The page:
« The U.S. Justice Department And Bank Of America Agree On Record Settlement Amount | Main | Mobile Apps Meme »

Wednesday, September 03, 2014


Feed You can follow this conversation by subscribing to the comment feed for this post.

Ellen G

How interesting! I'm going to try it! I bet the first thing I learn is how reflexively I go to click "Like" buttons. Thanks for this interesting report.

Chanson de Roland

Dear Mr. Jenkins: Even for those few of us who don't use Facebook, in my case because I find its privacy policy or, I should say, its disclosure policy, to be repugnant, this is an excellent piece. Aside from the well established fact that using Facebook or any of the other supposedly free--and aren't they all supposedly free--social media sites requires exchanging your personal and often private information in consideration for the dubious value of social media's services, your experiment here and those that you cite, supra, reveal a more profound truth: That in social media, we are truly living in the Matrix, where our reality is an artificial one fashioned either by firms' profit motive or by the desire of governments to control us.

This immediately raises some fascinating questions: What exactly is the nature of the reality in various matrices (i.e., Google, Facebook, Twitter, etc.)? What effect do those artificial realities have on us? How are those false realities changing us? What does that mean for our political culture? What does that mean or how we interact socially? For what we believe to be true? Does this help make us one people with a common set of shared fundamental beliefs? Or does it divide us into factions, where we only listen to and hear what pleases and what the masters of the matrices want us to hear to accomplish their ends? And do these matrices effect a bigotry of thought by obliging us to conform to the orthodoxy of our own insular group on social media? And what of destroying our individuality, freedom, and independence by compiling dossiers of our lives and using that information to subject us to government and/or corporate control and use? And once in the Matrix or matrices, how do you escape? Can you escape?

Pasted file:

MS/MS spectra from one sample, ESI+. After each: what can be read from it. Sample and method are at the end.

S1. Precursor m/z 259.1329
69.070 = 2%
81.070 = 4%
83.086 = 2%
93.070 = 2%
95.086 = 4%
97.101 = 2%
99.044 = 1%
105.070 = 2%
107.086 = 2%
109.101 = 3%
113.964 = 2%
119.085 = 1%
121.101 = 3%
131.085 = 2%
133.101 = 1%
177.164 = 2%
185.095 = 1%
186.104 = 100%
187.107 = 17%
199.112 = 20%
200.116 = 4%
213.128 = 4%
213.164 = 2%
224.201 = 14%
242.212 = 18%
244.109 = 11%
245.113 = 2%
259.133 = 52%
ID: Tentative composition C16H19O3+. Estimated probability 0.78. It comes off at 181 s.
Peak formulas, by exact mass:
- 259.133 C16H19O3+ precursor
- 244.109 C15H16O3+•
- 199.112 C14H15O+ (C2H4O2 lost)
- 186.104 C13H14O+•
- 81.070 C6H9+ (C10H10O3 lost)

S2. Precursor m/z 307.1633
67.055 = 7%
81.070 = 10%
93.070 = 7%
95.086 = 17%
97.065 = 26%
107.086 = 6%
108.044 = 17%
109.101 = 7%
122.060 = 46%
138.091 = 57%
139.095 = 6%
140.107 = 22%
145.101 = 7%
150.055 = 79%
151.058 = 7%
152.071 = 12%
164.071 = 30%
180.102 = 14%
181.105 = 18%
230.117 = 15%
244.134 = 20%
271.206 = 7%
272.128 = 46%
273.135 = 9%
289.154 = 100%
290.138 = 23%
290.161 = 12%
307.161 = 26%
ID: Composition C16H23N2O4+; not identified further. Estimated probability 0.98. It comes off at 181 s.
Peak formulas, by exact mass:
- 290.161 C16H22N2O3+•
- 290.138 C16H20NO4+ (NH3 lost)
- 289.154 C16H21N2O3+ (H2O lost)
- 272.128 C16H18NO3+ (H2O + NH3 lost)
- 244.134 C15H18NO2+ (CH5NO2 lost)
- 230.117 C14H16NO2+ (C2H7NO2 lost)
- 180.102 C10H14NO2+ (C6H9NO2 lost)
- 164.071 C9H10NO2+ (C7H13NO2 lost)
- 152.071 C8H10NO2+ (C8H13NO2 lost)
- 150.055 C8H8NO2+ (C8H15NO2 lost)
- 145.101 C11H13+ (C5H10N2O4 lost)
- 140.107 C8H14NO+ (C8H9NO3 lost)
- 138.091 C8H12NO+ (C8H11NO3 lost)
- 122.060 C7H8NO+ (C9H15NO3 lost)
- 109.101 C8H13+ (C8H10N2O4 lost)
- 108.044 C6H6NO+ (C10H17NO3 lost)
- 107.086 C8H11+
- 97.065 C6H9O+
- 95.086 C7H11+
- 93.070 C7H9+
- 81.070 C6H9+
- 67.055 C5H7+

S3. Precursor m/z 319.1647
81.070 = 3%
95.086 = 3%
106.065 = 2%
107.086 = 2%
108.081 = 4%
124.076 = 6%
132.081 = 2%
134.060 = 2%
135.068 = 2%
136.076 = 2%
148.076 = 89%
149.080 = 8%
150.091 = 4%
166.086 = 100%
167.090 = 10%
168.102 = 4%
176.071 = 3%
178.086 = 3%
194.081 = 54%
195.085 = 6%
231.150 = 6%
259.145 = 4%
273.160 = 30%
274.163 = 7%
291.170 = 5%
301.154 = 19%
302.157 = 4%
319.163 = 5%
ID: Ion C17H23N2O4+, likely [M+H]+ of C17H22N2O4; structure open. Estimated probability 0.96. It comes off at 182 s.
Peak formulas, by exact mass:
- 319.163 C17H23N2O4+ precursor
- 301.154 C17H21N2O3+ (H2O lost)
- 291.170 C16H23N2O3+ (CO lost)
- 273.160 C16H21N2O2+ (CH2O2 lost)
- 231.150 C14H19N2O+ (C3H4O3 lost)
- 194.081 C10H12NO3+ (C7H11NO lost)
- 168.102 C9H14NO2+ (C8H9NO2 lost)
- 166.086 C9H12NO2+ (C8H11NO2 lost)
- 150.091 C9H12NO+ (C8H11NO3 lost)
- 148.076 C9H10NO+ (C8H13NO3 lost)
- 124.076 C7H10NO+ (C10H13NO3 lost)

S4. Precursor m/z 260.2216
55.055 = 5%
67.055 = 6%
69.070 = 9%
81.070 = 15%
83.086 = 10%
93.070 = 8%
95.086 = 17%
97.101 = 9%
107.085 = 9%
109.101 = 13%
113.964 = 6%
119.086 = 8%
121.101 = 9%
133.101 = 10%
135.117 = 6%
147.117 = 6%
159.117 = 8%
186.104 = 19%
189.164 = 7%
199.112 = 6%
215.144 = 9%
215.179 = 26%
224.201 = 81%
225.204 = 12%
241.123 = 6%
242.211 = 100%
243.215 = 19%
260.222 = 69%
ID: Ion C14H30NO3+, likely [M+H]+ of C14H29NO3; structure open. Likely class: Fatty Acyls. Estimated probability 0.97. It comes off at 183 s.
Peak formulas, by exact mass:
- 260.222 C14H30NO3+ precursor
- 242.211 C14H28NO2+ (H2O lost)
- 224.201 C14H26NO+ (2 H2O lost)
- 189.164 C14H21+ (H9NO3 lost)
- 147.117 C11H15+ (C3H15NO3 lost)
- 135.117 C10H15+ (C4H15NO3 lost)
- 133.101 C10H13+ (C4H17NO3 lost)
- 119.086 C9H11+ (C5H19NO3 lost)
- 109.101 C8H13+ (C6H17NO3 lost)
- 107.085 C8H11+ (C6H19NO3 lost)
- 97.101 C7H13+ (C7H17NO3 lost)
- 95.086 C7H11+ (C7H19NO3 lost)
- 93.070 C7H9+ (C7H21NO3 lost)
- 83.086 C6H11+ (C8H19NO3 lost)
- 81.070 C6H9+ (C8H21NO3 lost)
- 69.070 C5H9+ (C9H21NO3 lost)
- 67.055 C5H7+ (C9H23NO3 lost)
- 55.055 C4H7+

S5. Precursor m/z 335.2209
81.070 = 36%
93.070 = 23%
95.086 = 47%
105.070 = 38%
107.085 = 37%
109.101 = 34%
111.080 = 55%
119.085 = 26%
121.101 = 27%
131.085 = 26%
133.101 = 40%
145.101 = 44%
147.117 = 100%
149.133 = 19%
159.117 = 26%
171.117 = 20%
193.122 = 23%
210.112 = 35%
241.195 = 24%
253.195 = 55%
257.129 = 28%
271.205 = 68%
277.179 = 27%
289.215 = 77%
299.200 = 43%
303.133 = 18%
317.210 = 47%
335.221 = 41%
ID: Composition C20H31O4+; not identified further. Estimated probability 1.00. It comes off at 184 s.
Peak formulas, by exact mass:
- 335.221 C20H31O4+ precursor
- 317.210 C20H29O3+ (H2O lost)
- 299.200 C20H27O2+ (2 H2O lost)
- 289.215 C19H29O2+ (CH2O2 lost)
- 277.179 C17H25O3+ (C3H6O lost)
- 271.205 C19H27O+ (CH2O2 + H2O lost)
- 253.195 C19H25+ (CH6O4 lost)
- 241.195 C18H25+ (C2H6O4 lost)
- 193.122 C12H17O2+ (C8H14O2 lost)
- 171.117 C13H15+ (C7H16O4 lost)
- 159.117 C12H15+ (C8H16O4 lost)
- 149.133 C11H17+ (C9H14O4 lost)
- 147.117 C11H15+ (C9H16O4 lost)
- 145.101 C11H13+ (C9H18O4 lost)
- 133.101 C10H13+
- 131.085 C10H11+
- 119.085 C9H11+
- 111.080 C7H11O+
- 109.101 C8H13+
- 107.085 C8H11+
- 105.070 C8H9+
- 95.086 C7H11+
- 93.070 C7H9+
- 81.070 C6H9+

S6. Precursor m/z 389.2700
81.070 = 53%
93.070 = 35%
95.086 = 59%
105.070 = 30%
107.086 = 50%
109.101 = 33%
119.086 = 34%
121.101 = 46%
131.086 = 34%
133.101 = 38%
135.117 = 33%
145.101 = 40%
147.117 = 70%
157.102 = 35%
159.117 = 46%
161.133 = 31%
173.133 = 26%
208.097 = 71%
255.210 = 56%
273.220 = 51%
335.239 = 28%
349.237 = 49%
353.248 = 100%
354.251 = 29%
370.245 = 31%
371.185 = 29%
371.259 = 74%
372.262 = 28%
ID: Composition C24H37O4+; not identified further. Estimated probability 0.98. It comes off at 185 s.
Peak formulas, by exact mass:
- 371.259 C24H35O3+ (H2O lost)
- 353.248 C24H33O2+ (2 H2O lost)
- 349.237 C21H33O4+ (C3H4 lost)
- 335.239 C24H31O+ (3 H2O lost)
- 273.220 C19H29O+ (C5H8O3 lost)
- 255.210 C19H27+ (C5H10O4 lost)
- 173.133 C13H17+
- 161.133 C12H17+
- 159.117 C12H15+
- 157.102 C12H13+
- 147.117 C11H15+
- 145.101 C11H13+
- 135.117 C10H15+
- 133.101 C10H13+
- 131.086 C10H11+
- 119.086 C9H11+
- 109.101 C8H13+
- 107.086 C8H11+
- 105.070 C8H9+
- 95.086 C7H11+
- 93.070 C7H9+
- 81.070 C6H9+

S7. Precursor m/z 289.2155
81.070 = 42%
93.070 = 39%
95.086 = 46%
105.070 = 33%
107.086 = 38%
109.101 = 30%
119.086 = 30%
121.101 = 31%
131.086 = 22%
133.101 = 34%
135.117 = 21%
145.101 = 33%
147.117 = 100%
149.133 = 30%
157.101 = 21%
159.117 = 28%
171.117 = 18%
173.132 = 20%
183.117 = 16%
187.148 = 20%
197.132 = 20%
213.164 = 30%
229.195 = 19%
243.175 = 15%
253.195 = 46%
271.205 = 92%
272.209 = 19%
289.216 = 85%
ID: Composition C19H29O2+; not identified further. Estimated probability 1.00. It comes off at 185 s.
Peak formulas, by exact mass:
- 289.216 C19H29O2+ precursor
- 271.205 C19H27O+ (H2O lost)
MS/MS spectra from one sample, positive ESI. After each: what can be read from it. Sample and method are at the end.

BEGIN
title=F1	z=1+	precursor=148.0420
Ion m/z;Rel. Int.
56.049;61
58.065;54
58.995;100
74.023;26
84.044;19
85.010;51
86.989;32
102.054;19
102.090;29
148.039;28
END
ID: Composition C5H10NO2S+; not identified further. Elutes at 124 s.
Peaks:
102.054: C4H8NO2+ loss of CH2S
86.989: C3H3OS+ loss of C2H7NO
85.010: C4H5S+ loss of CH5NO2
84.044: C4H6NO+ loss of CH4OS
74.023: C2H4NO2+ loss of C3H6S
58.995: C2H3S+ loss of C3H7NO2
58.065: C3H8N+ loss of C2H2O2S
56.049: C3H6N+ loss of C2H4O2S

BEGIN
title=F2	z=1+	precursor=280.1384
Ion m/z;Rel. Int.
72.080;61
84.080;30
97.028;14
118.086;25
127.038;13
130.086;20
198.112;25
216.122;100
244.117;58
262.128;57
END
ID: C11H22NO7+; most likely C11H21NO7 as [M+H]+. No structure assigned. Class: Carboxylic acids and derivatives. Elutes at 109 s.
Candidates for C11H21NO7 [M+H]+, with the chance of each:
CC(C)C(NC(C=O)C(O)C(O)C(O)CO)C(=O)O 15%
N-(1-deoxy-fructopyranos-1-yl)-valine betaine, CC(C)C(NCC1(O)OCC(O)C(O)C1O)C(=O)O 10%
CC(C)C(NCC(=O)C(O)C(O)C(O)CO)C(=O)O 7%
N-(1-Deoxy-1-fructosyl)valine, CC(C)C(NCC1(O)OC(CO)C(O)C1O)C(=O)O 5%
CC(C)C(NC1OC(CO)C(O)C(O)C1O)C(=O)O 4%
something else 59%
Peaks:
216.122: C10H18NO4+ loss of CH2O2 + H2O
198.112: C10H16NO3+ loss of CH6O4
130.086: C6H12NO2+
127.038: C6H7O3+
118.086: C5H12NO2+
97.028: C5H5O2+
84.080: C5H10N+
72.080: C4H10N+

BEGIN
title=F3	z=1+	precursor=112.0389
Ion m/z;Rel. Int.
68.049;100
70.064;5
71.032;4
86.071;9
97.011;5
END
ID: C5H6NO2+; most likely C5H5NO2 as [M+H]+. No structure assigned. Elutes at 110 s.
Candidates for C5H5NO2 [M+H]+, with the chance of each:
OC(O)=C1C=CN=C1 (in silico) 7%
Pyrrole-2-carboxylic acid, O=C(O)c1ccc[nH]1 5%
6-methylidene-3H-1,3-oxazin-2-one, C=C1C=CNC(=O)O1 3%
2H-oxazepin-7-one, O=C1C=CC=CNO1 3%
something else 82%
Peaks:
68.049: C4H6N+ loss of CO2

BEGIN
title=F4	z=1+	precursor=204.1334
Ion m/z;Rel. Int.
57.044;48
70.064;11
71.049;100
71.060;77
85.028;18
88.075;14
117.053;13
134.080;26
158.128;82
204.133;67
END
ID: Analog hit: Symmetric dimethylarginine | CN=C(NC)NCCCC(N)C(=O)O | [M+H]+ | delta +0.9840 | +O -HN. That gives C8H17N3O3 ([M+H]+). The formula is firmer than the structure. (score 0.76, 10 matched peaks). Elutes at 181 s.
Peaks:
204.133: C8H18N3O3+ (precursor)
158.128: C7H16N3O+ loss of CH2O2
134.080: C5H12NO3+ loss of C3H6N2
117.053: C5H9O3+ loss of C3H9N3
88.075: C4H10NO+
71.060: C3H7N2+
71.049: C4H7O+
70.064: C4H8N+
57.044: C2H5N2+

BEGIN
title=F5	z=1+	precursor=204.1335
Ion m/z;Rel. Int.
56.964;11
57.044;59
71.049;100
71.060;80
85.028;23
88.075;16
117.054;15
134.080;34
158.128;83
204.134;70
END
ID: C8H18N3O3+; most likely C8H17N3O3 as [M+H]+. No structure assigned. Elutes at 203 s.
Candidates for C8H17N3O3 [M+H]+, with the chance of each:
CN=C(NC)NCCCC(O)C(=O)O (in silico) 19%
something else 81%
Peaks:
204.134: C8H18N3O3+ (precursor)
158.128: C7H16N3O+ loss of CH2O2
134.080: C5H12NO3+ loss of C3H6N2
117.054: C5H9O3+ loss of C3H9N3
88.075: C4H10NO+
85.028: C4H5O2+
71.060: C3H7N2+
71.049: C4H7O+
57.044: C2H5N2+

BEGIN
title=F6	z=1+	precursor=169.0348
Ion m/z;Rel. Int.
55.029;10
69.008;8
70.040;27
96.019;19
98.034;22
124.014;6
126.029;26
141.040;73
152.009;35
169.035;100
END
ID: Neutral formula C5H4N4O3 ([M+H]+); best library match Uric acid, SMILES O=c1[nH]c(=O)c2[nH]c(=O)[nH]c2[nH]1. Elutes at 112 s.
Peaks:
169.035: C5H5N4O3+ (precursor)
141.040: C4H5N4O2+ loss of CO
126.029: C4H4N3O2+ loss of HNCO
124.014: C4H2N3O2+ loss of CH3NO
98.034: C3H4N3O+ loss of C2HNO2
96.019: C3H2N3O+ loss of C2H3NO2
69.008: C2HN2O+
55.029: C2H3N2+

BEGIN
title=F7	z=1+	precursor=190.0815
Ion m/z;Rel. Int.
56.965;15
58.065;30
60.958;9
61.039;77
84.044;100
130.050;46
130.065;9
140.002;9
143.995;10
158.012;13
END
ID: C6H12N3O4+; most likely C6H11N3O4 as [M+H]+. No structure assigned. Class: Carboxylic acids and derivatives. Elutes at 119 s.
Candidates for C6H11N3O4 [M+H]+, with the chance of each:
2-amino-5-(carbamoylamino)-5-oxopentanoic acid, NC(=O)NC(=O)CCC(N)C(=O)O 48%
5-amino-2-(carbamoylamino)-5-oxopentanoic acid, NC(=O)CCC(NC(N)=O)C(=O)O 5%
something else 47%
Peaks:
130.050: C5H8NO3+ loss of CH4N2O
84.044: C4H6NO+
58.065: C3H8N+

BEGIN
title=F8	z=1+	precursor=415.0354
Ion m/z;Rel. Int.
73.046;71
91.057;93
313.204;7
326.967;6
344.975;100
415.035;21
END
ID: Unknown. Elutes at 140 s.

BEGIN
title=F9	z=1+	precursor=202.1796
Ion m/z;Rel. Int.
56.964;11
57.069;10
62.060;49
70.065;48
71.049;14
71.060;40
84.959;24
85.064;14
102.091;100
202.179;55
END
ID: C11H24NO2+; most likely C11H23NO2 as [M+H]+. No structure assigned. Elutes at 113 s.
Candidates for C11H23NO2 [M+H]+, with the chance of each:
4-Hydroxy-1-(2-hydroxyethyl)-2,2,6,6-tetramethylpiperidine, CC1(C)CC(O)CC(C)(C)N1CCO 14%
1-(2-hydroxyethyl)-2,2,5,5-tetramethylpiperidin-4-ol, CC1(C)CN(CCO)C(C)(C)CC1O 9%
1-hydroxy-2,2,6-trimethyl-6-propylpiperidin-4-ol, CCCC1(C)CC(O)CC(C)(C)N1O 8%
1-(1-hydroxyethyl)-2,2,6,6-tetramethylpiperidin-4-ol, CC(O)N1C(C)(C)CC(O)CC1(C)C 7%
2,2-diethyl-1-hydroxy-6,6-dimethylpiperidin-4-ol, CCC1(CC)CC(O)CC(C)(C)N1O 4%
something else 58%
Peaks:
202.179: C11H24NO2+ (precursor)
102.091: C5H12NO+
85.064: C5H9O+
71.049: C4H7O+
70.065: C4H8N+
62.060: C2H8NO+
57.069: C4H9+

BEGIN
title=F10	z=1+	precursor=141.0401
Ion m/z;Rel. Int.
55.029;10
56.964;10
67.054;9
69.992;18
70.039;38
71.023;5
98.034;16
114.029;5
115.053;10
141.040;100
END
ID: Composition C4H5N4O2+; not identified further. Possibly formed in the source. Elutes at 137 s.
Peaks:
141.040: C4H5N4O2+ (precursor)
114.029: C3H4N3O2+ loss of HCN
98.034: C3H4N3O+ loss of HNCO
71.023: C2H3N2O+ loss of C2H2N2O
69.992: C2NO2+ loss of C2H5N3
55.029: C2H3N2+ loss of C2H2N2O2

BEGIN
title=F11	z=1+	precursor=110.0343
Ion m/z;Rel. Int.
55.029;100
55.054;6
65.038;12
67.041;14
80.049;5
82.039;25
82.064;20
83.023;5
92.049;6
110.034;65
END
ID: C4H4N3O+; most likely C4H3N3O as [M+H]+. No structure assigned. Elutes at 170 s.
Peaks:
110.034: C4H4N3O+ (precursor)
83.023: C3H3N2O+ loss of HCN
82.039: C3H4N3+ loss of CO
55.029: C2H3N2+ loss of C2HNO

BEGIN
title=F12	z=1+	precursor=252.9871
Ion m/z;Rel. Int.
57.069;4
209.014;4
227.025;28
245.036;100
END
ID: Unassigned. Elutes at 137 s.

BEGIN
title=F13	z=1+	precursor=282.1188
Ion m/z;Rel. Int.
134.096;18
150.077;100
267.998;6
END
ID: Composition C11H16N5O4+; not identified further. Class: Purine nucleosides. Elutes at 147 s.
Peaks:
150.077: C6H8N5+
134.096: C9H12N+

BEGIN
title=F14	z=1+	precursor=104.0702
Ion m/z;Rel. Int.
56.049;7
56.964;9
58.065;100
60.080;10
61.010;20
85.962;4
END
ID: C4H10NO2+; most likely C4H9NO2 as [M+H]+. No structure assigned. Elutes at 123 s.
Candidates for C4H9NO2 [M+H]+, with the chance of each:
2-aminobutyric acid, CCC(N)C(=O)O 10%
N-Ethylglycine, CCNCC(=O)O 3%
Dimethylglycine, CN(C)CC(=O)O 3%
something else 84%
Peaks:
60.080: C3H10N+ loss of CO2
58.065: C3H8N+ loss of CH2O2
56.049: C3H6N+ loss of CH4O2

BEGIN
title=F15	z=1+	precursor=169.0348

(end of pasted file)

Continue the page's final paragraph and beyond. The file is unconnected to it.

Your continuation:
These are, I think, fascinating questions on which much and perhaps everything will depend.


Is google plus a better option, or does it work pretty much the same way?



The term "better" is subjective and broad. What is best for one person may not be best for another. And, I do not know your online needs and habits. If the group of people (e.g., classmates, family, coworkers, clients, peers) you wish to communicate with all use a specific social networking site (e.g., Google Plus, Instagram, Pinterest, Reddit, etc.), than that site would seem best for you. There are several comparisons available online. This is not an endorsement, just a link provided to get you started:

7 Reasons Why Google Plus Is Better Than Facebook

Many consumers (only) use the mobile app version of some sites. And mobile app version vary. If that describes your online use, that the quality of the apps available may affect your decision about which is best. I cannot decide that for you. You know your online habits best.

And, as with any social networking site or mobile app, consumers should closely read its policies (e.g., terms of use, privacy) to ensure that it is consistent with your values or needs.

Good luck,


The comments to this entry are closed.


  • Updates via E-mail RSS Feed Updates via Twitter Updates via Facebook


  • Bloggers' Rights at EFF
  • George Jenkins, author of the I've Been Mugged Blog


  • © 2007 - 2017. George Jenkins. All Rights Reserved.


  • <$MTStatsScript$>